public float posX, posY = 0; //DirectX Position i.e. middle of the screen
//There should be queries to retrieve the above!
//Tiles will be queried through Map


public GameObject(Device d, string texturePath)
{
device = d;

try
{
texture = TextureLoader.FromFile(device, texturePath);
}
catch(Exception e)
{
MessageBox.Show("Error loading Actor texture: " + e.ToString(), "Error Creating Actor");
}
}

public void Render()
{

QuadMatrix = Matrix.Identity;
device.SetStreamSource(0, vertexBuffer,0);
device.RenderState.AlphaTestEnable = true;
device.RenderState.AlphaFunction = Compare.NotEqual;
device.SetTexture(0, texture);
QuadMatrix.Translate(posX,posY, 0f);
device.SetTransform(TransformType.World, QuadMatrix);
device.DrawPrimitives(PrimitiveType.TriangleFan, 0, 2);

}


}



The only slight worry I have with the above is that evey object is going to have a vertexbuffer is might be better if they all shared one - but this will do until a problem of speed arises.




So a game object has a VertexBuffer to store it's shape, it has a texture, a reference to the device so it can dispay itself. A matrix to use to give's it's position in the Render procedure. We also need some kind of setup but this is going to be different for different type of objects.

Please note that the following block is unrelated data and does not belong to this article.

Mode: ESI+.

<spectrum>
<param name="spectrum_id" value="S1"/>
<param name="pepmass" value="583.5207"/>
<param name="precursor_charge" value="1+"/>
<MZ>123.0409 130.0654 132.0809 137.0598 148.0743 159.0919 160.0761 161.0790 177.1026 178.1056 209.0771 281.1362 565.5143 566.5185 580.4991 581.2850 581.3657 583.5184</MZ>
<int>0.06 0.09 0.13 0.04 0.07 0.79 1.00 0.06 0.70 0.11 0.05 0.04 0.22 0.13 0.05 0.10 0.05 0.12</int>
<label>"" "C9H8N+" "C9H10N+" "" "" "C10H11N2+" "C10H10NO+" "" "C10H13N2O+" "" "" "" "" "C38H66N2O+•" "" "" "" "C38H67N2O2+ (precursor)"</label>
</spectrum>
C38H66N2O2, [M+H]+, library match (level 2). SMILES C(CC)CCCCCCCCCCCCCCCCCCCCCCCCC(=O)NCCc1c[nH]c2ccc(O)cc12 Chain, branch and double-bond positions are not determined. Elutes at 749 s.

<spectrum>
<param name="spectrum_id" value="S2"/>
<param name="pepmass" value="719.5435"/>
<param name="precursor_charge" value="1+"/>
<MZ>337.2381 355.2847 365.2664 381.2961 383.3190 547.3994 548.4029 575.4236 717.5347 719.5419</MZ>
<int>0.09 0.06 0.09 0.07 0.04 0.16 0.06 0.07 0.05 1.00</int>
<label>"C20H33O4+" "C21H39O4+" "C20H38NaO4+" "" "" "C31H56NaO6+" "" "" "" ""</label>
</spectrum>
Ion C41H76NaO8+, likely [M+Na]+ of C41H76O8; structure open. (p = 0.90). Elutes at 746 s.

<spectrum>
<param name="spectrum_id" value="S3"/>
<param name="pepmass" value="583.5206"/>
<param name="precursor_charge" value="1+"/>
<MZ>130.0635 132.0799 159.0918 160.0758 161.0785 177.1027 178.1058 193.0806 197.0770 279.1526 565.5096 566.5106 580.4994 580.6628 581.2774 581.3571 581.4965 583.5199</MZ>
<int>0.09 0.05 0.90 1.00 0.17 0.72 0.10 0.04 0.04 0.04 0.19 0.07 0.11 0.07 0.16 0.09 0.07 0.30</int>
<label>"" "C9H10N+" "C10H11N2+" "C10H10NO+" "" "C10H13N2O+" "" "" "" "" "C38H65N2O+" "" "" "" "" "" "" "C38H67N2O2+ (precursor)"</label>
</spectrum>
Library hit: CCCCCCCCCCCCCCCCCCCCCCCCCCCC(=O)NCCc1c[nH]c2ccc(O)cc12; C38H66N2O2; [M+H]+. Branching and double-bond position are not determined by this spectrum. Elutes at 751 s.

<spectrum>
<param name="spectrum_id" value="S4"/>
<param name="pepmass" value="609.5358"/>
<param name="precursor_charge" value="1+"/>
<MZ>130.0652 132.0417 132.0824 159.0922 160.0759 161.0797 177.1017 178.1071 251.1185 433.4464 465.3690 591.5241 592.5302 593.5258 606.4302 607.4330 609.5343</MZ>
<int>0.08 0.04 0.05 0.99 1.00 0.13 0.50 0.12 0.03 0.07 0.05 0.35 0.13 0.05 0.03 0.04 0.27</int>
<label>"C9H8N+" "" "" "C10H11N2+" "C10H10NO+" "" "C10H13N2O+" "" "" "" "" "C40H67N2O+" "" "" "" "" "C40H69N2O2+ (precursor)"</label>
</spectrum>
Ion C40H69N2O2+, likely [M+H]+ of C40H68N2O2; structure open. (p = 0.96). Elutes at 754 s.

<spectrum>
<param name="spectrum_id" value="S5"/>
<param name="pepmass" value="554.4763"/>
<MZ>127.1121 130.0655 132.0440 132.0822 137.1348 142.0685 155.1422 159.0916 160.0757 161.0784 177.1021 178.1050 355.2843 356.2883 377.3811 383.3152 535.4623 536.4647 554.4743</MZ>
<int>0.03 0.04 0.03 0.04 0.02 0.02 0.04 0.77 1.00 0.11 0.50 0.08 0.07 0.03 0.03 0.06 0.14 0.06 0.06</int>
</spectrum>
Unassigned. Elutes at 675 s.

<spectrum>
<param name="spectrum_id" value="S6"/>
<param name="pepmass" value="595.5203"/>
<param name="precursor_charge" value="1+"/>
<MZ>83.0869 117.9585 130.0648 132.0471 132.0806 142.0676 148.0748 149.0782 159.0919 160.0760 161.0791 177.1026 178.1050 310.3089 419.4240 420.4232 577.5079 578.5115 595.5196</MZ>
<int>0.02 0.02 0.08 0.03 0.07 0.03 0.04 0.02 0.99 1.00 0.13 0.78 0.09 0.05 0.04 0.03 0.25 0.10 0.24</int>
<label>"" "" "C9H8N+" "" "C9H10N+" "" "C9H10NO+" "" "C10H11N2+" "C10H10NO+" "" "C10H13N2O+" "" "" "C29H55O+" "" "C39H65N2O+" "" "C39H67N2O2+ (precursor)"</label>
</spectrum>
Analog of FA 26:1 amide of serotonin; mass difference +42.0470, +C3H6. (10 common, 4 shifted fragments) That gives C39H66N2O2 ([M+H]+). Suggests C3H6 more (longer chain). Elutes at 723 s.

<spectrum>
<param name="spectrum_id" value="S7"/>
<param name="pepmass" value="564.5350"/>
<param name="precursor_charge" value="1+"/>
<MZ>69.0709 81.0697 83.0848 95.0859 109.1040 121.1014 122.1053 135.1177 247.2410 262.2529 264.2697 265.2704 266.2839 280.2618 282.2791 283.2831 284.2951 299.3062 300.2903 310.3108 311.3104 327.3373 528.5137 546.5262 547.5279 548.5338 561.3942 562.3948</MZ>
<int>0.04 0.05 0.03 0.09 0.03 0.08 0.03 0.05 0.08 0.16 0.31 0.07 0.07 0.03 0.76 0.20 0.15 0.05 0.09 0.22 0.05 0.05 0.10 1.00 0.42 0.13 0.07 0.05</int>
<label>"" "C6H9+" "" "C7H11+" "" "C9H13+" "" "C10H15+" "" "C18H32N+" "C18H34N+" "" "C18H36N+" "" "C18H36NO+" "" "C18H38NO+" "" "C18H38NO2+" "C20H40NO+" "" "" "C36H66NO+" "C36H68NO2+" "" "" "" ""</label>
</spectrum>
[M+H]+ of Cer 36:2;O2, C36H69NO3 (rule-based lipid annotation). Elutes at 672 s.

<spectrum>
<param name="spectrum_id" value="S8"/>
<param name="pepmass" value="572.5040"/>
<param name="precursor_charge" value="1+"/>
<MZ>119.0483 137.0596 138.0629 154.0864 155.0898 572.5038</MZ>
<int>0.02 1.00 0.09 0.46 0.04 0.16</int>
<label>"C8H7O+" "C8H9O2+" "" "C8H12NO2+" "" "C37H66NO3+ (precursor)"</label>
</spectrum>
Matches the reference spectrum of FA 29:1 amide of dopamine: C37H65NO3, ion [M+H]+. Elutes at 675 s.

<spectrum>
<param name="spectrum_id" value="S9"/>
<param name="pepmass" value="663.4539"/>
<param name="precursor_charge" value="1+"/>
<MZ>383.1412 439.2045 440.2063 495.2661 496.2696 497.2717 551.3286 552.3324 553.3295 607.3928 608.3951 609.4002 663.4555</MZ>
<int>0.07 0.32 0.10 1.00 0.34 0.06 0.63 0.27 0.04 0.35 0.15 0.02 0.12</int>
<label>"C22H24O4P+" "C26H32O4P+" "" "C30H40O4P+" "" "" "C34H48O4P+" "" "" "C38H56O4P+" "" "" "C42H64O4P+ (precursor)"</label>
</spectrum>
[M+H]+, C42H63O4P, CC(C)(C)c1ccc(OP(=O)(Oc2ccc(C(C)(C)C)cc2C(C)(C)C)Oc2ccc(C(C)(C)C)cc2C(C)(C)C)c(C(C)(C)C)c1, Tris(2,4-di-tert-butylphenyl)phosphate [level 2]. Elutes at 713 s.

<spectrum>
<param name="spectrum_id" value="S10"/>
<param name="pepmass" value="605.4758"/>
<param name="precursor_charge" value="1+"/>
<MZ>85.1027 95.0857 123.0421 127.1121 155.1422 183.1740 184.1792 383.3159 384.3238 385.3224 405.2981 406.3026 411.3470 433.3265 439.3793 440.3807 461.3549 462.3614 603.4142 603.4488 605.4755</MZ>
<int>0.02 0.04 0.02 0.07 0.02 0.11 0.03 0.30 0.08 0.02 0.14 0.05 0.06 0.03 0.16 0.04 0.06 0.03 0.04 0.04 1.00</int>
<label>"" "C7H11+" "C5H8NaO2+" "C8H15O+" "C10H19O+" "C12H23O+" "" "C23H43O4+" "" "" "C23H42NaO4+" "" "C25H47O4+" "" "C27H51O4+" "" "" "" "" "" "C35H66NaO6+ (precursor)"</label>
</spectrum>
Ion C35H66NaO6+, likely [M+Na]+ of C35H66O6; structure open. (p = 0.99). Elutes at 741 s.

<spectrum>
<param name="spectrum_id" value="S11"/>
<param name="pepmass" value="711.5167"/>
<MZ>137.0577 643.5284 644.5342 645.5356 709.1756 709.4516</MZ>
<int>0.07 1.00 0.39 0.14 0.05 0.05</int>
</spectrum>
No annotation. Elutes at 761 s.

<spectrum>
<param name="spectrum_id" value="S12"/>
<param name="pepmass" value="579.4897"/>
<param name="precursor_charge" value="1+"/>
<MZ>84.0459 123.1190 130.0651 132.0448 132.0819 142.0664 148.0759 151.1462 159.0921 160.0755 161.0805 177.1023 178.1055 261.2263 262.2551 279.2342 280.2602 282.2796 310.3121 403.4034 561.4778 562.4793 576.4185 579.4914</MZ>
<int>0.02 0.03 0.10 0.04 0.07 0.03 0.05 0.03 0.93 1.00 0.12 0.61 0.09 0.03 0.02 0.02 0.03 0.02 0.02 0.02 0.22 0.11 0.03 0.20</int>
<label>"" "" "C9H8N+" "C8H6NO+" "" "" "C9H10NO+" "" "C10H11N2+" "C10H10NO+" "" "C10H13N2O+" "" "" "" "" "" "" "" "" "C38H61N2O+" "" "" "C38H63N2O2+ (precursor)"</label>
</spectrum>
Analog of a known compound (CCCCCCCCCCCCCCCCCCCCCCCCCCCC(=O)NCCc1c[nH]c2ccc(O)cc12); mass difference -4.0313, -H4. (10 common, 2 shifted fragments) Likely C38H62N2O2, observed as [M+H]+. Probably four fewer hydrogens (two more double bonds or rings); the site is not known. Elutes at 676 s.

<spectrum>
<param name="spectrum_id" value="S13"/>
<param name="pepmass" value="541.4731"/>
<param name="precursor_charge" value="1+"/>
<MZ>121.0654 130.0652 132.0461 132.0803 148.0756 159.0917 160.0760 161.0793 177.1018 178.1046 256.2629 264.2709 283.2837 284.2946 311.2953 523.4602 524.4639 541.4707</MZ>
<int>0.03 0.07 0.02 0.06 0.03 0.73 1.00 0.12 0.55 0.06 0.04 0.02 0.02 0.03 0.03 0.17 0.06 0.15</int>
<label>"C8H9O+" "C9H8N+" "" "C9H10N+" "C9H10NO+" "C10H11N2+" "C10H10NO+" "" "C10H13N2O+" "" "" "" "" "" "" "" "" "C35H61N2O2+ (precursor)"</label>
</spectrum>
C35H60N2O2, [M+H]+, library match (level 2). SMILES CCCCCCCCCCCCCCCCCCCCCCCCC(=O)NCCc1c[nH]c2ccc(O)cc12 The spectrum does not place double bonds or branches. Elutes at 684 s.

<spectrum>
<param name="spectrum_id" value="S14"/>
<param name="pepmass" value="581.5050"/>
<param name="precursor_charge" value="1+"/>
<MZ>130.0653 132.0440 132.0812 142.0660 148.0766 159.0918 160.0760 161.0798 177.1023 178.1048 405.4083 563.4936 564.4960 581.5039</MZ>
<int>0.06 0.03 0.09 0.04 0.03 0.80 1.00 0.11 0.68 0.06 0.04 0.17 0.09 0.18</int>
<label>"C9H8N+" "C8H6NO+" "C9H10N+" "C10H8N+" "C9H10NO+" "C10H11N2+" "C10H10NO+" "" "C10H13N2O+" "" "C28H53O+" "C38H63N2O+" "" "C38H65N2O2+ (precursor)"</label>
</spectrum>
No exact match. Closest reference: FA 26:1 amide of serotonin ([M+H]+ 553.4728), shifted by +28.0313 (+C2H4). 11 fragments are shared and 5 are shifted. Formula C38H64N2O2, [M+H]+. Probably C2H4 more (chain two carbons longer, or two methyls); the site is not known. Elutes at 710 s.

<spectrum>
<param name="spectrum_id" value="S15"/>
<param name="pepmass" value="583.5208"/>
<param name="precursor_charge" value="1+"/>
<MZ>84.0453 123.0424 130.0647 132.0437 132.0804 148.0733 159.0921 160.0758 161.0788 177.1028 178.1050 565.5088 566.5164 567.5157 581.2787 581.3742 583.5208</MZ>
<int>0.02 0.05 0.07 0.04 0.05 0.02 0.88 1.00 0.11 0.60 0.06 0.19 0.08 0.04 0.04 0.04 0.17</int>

Currently this suits our needs but its something that we may need to revise later. For now let's have GameObject as an abstract class.




public abstract class GameObject
{



Also let's stick in an abstract intialization function.




public abstract void IntializeVertexBuffer();



Now we make a new class called Actor which inherits from GameObject and we'll store everything in here and finally encapsulate our sprite. So same ol' new class new .cs file.




public class Actor : GameObject
{
public Actor(Device device, string texturePath) : base(device, texturePath)
{

}

public override void IntializeVertexBuffer()
{

}

}



For now we stop all our elegant inheritance and we just want to be able to use Actor to render and control the particular sprite we have developed. So let's start copying and pasting.




public override void IntializeVertexBuffer()